Johnny Frenchman


Comedy / Drama / Romance / War

IMDb Rating 6.6 10 89


Uploaded By: FREEMAN
April 28, 2021 at 12:03 PM



720p.BLU 1080p.BLU
963.16 MB
English 2.0
24 fps
1 hr 44 min
P/S 1 / 1
1.75 GB
English 2.0
24 fps
1 hr 44 min
P/S 0 / 2

Movie Reviews

Reviewed by howardmorley 7 / 10

Vive la difference entre les Francais et les Anglais

I voted this film a very creditable 7/10 and was thoroughly entertained and amused by the good hearted and competing French vs English culture as it related to international fishing rights.The star of this film for me was Francoise Rosay who played a redoubtable Breton widow who has a son Yan, (played by that stalwart of British post war films which required a romantic French hero - Paul Dupuis).Francoise was born in 1891 and appeared in many French & English films and was perfectly cast as Lanec.She has some amusing battles with feisty Nat Pomeroy (Tom Walls) who is the local harbour master (and life boat volunteer) of a Cornish fishing town who has to keep an eye out for poaching French fishermen inside the English 3 mile fishing limit off the coast.

Nat, (a presumed widower), has an attractive daughter, Sue Pomeroy, played by the equally attractive Patricia Roc.Tom and Patricia had previously appeared together in "Love Story" (1944) with Margaret Lockwood and Stewart Granger which was also set in Cornwall.In the latter film Tom had an avuncular relationship with Patricia so these two actors very easily relaxed into their part of father and daughter in "Johnny Frenchman".Although Sue has been friends since childhood with Bob Tremayne (Ralph Michael) she is undecided whether she wants to marry him despite Bob's urging.

The action of "Johnny Frenchman" opens in March 1939 and leads up to June 1940.There is a scene in a Breton port where the French play host to "les Rosbifs" together with a wrestling match amongst the Cornish and Gallic fishermen where Yan breaks a bone whilst wrestling Bob, his love rival.Of course Sue has fallen for Yan and after a talk between Yan & Bob, (who has by now been called up into the navy), this is OK with Bob.All good natured stuff and I wondered whether Lanec and Nat would marry also as they seemed a perfect foil for each other.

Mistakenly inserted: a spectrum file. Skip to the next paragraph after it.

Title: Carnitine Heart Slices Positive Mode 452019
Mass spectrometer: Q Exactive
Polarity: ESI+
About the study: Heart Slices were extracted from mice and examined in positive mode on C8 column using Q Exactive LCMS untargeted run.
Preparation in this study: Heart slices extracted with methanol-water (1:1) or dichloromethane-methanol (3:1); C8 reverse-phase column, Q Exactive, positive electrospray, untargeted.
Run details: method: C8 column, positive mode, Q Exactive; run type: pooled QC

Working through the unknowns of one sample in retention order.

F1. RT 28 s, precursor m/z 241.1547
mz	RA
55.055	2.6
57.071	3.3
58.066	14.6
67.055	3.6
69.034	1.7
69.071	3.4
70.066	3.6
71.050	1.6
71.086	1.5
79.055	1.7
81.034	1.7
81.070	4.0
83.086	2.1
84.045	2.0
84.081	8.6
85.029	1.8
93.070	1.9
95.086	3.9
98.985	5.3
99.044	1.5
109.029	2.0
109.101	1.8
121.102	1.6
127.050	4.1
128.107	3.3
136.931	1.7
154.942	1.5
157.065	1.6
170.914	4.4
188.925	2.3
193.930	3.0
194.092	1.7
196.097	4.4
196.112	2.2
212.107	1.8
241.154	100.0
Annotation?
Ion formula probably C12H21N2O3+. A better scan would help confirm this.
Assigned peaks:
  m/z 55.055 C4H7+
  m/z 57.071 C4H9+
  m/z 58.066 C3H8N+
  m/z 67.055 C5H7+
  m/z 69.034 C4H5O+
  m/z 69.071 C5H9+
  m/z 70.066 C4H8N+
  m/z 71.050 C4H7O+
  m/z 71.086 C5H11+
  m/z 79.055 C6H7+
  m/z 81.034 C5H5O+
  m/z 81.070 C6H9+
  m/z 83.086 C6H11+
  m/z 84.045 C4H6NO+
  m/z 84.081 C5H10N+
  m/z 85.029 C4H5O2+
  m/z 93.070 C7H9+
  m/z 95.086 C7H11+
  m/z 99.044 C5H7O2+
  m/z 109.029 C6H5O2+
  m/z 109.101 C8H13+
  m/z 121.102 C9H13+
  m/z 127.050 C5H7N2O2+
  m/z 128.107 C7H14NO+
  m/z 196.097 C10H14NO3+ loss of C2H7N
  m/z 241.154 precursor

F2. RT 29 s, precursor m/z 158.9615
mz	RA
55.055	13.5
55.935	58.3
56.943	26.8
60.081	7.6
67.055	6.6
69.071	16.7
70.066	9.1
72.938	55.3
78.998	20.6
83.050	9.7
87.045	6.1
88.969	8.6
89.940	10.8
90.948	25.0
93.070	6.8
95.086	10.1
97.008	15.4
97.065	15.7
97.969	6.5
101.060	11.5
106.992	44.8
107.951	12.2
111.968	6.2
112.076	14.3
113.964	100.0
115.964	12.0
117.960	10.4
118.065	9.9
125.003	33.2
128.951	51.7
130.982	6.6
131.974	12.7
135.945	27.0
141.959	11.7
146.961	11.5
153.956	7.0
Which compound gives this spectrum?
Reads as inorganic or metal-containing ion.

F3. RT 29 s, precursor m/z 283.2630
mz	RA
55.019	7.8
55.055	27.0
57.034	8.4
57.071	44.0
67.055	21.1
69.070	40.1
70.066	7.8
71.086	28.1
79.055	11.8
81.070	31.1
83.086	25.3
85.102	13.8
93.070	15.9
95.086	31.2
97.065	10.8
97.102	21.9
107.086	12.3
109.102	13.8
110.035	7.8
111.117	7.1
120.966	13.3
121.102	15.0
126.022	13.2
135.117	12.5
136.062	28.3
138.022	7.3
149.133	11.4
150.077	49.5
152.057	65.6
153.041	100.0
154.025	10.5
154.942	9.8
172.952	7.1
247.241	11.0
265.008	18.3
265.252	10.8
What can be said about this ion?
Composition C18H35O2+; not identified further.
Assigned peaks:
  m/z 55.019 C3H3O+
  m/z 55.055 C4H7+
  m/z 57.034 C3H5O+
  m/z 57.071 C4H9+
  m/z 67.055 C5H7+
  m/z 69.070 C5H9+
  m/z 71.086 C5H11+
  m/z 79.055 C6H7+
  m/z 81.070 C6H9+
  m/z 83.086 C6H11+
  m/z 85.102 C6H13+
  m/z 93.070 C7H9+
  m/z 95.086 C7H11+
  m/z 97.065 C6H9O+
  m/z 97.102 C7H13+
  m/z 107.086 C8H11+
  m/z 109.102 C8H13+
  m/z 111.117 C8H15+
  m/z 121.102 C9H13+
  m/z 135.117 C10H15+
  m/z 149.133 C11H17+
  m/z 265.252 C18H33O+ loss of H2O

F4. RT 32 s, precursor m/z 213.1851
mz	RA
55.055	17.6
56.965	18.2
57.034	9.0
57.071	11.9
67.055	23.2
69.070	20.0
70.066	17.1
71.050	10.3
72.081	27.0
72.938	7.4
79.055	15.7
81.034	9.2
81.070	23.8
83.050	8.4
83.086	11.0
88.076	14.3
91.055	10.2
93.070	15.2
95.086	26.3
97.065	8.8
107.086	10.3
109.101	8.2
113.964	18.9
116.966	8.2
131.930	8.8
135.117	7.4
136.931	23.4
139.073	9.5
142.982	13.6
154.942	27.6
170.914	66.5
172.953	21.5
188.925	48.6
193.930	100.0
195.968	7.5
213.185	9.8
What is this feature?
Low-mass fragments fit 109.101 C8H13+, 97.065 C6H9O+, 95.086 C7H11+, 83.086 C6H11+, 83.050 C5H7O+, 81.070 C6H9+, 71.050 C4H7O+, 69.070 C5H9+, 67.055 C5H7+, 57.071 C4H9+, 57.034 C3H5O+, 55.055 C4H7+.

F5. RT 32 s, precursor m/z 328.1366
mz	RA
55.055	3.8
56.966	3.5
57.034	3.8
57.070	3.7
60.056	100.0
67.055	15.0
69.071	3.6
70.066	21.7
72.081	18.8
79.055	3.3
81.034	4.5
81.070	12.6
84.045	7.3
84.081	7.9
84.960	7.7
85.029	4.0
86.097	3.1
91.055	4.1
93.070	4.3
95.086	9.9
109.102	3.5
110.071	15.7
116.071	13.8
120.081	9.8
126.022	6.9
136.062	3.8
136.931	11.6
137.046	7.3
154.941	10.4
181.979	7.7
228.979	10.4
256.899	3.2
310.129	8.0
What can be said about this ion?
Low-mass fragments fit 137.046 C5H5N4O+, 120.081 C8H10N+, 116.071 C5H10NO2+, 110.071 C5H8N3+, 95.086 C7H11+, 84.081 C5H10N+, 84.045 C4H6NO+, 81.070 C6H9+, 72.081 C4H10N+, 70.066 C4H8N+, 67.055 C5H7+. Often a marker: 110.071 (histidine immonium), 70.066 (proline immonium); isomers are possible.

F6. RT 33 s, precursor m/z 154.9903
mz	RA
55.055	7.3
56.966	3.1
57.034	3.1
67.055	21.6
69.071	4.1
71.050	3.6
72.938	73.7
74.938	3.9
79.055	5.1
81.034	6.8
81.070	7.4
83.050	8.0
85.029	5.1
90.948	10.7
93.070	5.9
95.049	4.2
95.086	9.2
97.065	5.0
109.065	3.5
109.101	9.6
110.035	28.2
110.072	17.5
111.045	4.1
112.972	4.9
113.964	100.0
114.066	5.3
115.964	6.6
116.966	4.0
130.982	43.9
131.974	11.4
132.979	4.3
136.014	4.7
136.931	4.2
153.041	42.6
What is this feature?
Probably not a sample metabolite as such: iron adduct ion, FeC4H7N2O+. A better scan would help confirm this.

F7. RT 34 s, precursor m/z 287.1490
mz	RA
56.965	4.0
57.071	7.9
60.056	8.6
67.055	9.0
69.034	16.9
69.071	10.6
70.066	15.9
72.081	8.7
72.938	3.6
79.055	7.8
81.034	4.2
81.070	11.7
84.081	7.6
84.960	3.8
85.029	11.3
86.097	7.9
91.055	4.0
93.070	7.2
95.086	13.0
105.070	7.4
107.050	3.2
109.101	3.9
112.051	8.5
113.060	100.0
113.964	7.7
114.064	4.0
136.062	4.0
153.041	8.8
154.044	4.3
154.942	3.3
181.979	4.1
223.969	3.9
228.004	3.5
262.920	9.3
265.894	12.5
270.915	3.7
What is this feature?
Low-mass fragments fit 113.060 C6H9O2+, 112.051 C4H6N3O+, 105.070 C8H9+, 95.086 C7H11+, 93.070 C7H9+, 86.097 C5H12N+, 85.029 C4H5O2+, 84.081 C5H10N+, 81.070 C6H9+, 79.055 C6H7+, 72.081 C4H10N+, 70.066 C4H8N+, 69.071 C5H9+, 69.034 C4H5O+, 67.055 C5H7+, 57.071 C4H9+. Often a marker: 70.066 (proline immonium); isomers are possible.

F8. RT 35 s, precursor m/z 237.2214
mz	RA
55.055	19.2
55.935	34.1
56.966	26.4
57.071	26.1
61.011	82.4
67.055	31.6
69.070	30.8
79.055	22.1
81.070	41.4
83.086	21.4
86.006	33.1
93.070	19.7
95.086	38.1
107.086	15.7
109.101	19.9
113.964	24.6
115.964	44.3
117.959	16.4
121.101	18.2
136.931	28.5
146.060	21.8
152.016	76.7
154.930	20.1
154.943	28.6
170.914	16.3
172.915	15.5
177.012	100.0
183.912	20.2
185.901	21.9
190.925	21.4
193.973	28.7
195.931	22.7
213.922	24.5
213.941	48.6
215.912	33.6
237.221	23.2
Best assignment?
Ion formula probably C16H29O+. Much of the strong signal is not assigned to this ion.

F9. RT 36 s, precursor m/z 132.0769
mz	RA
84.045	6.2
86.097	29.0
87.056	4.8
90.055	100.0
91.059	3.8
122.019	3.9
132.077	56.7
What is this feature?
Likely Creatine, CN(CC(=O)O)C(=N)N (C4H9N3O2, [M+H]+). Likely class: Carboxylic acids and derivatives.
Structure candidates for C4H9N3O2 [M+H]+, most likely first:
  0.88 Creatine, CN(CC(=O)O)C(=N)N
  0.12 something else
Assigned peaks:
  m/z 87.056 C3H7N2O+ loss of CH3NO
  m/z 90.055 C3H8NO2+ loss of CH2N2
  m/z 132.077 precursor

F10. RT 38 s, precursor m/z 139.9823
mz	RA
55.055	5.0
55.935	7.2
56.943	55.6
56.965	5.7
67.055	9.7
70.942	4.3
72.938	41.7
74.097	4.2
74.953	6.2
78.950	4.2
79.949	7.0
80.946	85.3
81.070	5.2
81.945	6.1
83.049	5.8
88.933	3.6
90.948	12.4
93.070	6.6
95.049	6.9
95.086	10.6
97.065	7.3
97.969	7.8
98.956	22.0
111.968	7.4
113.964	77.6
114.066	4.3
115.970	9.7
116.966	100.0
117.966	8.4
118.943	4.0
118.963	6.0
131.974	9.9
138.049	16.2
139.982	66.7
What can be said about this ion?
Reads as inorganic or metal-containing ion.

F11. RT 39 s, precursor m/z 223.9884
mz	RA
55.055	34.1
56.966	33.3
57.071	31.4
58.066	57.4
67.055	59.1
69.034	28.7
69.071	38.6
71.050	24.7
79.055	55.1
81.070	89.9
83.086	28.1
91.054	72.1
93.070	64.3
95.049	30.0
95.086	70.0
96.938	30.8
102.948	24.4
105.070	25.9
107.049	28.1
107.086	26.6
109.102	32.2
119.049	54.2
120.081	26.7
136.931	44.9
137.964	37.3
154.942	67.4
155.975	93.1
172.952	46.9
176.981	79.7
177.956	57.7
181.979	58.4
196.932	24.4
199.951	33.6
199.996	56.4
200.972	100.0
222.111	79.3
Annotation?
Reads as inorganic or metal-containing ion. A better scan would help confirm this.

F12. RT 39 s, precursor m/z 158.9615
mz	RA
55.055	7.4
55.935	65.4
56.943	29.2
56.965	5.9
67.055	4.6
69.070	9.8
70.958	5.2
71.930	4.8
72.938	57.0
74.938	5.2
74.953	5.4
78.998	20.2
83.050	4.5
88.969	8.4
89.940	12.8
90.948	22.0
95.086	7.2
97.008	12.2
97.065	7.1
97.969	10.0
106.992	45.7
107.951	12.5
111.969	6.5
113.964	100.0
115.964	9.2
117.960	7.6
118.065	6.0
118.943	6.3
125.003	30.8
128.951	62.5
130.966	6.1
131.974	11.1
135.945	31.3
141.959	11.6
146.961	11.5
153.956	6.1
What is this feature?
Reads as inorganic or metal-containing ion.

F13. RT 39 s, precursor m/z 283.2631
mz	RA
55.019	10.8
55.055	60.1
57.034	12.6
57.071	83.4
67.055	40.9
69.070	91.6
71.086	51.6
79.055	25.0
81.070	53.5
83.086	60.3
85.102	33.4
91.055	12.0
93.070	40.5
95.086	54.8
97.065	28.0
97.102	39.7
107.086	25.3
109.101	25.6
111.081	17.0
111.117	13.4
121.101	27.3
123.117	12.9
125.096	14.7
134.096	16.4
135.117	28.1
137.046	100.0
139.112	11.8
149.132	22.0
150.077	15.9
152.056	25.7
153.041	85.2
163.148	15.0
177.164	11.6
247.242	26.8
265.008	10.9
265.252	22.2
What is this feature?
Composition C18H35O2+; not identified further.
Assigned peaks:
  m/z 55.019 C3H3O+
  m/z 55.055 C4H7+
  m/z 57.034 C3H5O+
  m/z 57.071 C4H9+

Reviewed by writers_reign 6 / 10

A Rosay Between Two Thorns

If you can get past the accents, the sound and the simplistic, formulaic plot, this is a pleasant enough time capsule albeit one with an outstanding lead performance from Francoise Rosay that is so far superior to the others that it unbalances the film. All the Cornish villagers speak with markedly English accents none more so than love interest Patricia Roc who is as close to cut-glass as makes no difference. The sound is 'clean' even when the background is turbulent and has that slightly 'hollow' quality that betrays its studio origin and there has been no attempt to lay an FX track that would fool a three-year old. Tibby Clarke clearly phoned his screenplay in from a corner table in the Savoy Silver Grill but, hey, this was 1945 and that post-war hysteria would make anything acceptable. See it for Rosay.